Example number one: Timothy Charles Robert Horner, Otaki, for services to the New Zealand Customs Service.

Horner – Alf understands – is or was the Customs Service Group Manager Policy. A policy wonk, in other words.

He has managed Customs’ policy work since his appointment in 1998, leading a gang of wonks who provide advice to the Government and the Minister of Customs on border management issues, including international trade and international relations.

In effect, he has been rewarded for a decade of wonking.

And before that?

He joined Customs from the Department of Internal Affairs where he served for 20 years, initially as a manager in the Local Government division, and later as the Department’s Policy Manager for Gaming, Citizenship and Heritage issues.

Betcha his pants have a real shiny patch around the bum.

Then there’s an award to one Alan Bryan Kerr, of Wellington, for services to the Ministry of Agriculture and Forestry.

He’s another policy wonk.

Alf recalls a written question being put to Agriculture Minister Jim Anderton in 2007, back in the days when our capital city was Helengrad.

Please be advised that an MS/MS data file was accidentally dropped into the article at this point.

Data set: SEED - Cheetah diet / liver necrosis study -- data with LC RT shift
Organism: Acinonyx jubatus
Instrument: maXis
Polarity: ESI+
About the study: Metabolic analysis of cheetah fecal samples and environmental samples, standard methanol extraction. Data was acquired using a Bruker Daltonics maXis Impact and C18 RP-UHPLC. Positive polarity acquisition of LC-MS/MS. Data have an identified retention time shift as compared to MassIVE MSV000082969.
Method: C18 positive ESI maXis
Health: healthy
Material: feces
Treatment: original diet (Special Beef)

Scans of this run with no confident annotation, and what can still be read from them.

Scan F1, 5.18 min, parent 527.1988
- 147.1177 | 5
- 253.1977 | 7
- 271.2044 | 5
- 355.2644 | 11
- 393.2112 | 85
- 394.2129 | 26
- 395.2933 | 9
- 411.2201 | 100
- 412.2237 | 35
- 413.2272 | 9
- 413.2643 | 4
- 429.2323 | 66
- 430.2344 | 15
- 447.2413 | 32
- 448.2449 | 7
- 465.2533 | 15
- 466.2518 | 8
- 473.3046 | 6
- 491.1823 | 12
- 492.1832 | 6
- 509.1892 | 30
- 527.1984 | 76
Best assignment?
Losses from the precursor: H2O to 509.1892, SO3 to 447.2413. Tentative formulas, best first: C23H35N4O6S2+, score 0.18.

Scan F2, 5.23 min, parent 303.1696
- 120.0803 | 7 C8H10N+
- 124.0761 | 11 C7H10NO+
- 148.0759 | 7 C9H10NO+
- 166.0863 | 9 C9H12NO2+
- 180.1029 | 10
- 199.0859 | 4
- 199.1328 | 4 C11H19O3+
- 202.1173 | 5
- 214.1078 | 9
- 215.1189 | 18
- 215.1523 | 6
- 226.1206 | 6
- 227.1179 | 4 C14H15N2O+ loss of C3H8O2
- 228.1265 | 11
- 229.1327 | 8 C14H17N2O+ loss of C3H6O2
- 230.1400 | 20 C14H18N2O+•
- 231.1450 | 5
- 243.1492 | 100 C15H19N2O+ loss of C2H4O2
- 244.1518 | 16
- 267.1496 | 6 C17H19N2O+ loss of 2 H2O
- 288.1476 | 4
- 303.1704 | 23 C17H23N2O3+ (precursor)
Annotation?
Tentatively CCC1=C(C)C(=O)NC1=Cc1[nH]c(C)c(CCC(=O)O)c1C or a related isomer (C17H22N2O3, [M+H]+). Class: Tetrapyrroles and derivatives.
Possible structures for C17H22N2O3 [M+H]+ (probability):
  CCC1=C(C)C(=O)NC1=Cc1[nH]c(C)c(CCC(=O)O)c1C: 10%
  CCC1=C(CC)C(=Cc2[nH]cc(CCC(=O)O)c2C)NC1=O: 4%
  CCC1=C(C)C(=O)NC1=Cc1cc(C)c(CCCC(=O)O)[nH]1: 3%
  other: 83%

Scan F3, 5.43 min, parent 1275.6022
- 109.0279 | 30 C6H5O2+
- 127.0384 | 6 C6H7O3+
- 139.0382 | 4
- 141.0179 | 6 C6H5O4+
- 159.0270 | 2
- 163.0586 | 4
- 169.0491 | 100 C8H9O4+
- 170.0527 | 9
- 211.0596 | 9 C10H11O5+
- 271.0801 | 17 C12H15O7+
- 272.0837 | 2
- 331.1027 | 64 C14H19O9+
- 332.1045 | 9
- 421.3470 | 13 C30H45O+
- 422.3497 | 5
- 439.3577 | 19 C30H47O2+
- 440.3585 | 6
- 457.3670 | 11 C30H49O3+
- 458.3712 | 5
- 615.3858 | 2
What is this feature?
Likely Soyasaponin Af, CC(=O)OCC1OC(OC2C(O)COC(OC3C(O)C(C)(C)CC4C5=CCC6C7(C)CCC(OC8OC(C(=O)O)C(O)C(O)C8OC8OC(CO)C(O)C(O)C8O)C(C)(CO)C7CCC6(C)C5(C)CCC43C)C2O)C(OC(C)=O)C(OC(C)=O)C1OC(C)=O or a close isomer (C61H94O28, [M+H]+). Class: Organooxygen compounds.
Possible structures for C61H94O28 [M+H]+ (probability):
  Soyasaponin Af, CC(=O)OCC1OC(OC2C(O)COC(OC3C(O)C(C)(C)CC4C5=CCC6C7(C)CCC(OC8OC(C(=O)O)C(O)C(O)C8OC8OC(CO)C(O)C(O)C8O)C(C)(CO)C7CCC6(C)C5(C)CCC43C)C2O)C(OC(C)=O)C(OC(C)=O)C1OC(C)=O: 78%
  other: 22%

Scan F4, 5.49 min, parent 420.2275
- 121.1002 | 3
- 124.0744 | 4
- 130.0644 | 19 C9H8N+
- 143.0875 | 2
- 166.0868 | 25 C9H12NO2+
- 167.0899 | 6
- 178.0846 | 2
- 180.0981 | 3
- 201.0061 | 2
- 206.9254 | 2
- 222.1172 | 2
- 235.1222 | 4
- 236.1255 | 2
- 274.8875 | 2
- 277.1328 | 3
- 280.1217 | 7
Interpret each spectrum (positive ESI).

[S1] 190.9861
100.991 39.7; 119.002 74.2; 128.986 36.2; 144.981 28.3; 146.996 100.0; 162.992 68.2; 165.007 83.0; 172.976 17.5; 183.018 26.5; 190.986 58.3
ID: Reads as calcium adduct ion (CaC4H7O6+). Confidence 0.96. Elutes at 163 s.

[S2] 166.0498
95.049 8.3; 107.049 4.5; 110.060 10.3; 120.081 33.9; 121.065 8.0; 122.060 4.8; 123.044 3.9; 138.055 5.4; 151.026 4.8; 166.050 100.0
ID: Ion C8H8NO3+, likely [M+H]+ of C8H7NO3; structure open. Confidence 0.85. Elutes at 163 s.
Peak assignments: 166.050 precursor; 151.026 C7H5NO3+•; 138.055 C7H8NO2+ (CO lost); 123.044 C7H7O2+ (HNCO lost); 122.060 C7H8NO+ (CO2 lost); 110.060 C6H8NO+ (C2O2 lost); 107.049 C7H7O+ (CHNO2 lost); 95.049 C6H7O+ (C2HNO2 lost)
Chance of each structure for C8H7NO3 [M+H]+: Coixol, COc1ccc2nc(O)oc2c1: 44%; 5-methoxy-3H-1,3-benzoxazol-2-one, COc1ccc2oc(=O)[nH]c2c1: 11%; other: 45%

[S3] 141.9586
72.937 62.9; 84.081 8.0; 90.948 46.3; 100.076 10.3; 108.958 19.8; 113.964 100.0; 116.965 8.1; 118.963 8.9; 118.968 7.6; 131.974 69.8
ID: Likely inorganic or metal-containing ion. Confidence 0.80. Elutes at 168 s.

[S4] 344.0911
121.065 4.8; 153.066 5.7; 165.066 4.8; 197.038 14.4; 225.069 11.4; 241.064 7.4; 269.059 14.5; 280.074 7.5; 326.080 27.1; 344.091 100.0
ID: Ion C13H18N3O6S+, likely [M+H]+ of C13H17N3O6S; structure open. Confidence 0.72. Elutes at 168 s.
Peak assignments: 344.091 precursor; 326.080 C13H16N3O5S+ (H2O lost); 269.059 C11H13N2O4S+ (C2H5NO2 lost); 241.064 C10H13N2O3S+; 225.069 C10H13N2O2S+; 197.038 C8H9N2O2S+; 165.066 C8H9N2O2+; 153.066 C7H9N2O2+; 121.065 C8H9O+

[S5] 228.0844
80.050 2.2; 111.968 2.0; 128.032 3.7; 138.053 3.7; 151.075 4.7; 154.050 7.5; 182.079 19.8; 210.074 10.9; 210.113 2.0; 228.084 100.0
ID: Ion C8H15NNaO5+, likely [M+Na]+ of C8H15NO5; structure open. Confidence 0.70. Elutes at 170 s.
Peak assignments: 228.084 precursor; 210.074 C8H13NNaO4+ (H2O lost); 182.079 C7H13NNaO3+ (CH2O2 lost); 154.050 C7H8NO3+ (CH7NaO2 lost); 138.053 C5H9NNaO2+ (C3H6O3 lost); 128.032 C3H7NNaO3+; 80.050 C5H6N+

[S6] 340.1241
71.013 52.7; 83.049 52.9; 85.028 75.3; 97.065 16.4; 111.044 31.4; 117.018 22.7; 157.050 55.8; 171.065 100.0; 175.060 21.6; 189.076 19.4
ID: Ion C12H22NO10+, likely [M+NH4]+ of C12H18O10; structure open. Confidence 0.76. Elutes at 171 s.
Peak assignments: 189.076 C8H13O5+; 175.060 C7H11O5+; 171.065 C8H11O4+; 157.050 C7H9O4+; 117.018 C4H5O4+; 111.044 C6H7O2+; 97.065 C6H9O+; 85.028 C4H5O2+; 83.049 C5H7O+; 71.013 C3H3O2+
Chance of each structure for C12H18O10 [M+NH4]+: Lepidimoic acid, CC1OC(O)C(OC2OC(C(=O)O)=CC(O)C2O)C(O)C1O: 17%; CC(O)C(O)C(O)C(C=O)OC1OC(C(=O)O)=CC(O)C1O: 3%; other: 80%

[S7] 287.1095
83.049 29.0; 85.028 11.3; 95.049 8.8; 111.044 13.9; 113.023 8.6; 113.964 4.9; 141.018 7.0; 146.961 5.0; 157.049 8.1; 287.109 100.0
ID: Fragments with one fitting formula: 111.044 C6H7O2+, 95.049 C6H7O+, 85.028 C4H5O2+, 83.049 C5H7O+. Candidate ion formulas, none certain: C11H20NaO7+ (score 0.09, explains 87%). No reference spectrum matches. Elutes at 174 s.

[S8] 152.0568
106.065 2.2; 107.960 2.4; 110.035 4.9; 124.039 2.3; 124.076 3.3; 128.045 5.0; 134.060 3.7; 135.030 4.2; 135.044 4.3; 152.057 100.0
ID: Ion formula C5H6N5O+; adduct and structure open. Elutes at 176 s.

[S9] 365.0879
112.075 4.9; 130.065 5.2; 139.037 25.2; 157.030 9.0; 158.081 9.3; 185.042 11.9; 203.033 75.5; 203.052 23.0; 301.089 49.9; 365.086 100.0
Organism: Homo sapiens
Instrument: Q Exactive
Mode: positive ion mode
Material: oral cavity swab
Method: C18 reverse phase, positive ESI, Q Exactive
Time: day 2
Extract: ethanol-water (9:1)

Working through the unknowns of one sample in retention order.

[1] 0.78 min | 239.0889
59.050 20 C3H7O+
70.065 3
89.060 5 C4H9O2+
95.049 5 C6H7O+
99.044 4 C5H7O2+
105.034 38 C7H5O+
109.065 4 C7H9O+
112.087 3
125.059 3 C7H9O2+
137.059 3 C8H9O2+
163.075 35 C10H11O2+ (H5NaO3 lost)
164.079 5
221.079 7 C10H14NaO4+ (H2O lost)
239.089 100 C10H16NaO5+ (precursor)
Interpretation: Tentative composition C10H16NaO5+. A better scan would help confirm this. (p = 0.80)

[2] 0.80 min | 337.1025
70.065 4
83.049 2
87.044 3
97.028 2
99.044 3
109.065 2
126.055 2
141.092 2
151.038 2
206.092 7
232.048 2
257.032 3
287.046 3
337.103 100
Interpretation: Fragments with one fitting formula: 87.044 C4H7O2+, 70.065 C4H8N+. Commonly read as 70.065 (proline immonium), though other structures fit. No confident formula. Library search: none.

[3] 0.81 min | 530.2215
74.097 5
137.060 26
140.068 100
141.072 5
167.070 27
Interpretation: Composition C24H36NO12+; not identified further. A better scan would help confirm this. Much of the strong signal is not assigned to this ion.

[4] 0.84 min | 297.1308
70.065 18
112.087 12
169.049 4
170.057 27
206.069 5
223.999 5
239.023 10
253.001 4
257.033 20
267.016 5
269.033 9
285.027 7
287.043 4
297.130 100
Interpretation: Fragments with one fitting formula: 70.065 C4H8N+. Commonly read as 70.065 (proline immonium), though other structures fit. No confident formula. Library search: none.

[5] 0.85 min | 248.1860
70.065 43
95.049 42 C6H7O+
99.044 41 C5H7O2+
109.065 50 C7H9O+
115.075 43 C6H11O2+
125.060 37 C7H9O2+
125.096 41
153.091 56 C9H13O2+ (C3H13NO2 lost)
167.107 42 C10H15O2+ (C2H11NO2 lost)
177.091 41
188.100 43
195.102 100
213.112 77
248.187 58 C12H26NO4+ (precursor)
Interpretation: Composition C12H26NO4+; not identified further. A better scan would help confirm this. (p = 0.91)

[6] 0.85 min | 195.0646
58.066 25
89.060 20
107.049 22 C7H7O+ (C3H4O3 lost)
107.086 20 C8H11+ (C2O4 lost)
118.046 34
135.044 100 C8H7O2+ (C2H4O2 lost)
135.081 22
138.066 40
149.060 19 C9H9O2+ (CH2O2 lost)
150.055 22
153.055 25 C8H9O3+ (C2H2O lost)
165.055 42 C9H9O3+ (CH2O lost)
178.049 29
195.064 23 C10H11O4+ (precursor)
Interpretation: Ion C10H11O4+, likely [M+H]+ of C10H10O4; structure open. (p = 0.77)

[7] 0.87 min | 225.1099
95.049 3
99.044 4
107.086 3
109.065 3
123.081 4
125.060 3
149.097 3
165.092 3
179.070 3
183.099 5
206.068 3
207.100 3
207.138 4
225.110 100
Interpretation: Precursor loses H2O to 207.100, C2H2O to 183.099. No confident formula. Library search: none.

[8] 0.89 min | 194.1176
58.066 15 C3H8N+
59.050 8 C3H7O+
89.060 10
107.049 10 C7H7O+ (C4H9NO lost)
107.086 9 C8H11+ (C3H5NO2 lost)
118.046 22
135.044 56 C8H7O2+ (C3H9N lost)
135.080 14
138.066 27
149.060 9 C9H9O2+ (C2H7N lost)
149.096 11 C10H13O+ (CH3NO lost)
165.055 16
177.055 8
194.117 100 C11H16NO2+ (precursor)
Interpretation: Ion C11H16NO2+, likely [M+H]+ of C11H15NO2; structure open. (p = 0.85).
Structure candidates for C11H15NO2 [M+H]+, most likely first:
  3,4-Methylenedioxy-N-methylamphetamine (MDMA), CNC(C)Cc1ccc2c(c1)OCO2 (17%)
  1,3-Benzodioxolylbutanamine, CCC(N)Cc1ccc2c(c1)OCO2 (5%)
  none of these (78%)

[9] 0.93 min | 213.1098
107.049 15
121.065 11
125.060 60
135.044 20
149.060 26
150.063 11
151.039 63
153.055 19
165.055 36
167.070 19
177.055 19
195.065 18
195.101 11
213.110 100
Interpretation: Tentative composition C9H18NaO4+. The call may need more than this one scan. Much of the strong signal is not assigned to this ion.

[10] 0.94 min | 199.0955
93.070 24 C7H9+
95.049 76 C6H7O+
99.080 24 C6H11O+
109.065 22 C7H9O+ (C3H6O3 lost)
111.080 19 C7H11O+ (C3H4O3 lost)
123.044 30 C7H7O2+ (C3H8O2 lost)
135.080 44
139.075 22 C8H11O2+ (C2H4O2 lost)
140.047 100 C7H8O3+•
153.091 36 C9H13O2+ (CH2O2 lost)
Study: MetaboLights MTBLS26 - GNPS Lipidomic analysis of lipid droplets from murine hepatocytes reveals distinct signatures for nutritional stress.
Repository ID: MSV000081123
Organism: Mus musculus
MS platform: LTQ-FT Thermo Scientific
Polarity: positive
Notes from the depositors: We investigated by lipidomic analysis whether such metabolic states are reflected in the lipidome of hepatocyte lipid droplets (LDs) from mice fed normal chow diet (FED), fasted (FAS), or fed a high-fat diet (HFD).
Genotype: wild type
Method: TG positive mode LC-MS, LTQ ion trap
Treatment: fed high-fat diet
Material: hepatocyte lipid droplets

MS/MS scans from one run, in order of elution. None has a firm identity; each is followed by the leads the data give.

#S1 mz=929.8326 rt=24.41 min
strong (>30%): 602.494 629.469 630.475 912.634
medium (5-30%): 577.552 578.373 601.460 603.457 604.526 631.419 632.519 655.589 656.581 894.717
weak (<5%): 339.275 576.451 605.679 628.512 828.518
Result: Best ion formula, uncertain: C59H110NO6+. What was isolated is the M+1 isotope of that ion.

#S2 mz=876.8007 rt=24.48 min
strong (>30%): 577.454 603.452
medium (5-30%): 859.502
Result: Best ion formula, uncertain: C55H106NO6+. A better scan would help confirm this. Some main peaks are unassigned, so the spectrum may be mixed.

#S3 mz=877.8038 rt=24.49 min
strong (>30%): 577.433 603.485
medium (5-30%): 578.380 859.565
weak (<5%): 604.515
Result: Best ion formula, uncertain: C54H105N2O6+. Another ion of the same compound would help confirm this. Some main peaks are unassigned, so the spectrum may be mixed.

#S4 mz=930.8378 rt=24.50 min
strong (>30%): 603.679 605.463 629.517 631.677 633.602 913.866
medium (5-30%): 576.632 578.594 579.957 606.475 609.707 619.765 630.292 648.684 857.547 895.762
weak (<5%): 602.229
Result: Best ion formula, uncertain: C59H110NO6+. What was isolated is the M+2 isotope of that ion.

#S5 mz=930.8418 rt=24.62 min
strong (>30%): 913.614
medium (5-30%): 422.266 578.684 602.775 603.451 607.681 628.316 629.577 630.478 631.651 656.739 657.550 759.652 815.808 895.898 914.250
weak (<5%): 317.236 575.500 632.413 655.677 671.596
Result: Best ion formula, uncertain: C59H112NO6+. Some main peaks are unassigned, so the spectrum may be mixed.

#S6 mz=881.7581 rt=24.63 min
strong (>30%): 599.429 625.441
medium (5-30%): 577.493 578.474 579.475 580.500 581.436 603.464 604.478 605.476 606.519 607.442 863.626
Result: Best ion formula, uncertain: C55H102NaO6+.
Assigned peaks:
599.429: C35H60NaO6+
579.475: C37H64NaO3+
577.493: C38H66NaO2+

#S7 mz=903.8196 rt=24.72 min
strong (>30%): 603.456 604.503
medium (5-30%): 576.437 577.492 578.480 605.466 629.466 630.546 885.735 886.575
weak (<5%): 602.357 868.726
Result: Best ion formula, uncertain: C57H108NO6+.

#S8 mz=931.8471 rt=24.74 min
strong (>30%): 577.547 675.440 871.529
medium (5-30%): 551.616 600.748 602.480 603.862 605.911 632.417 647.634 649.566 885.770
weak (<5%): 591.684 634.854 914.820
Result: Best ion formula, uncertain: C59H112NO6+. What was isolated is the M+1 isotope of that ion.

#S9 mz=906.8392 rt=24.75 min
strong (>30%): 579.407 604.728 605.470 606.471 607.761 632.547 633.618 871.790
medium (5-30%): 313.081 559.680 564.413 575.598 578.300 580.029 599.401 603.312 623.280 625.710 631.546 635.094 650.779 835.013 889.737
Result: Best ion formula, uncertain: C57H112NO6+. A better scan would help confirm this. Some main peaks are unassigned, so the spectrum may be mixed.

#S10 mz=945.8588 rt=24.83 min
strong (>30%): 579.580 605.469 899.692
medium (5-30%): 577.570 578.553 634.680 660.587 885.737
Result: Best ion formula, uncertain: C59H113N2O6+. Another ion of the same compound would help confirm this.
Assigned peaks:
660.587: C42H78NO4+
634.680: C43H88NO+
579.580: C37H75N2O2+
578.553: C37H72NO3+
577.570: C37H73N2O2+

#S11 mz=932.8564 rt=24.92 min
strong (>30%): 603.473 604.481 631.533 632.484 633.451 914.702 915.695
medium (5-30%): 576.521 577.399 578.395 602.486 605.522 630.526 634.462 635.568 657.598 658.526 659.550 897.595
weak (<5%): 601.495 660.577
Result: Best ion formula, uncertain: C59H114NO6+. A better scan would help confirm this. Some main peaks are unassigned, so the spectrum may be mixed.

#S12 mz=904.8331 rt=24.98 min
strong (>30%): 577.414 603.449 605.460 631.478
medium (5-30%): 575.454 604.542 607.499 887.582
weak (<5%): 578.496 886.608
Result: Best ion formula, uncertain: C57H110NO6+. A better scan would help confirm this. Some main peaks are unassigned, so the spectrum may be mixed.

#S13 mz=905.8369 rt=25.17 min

The question was put by our David Carter – a bloke who is worthy of an honour – who wanted to know who were the members of the Primary Industries Summit Steering Group.

The list of names supplied in reply included that of Alan Kerr (Director, International Policy, Ministry of Agriculture and Forestry)…

On the other hand, Alf applauds the knighthood awarded to Arthur Douglas Myers, CBE, of London, for services to business and the community.

Myers was a beer baron, the boss of Lion Nathan.

His firm makes Steinlager, which makes Alf merry, if consumed in sufficient quantities. It also makes him burp.

Hence Myers can be said to have been honoured for his contribution to Alf’s belching – a gong for the wind.


Could Rokx be rolled by a fluency fuss?

November 21, 2009

There’s some bemusing stuff about a bit of workplace how’s-your-father at the Maori Language Commission in the The Dom-Post today.

A dispute between the chief executive of the Maori Language Commission and her staff has prompted the board to order an investigation.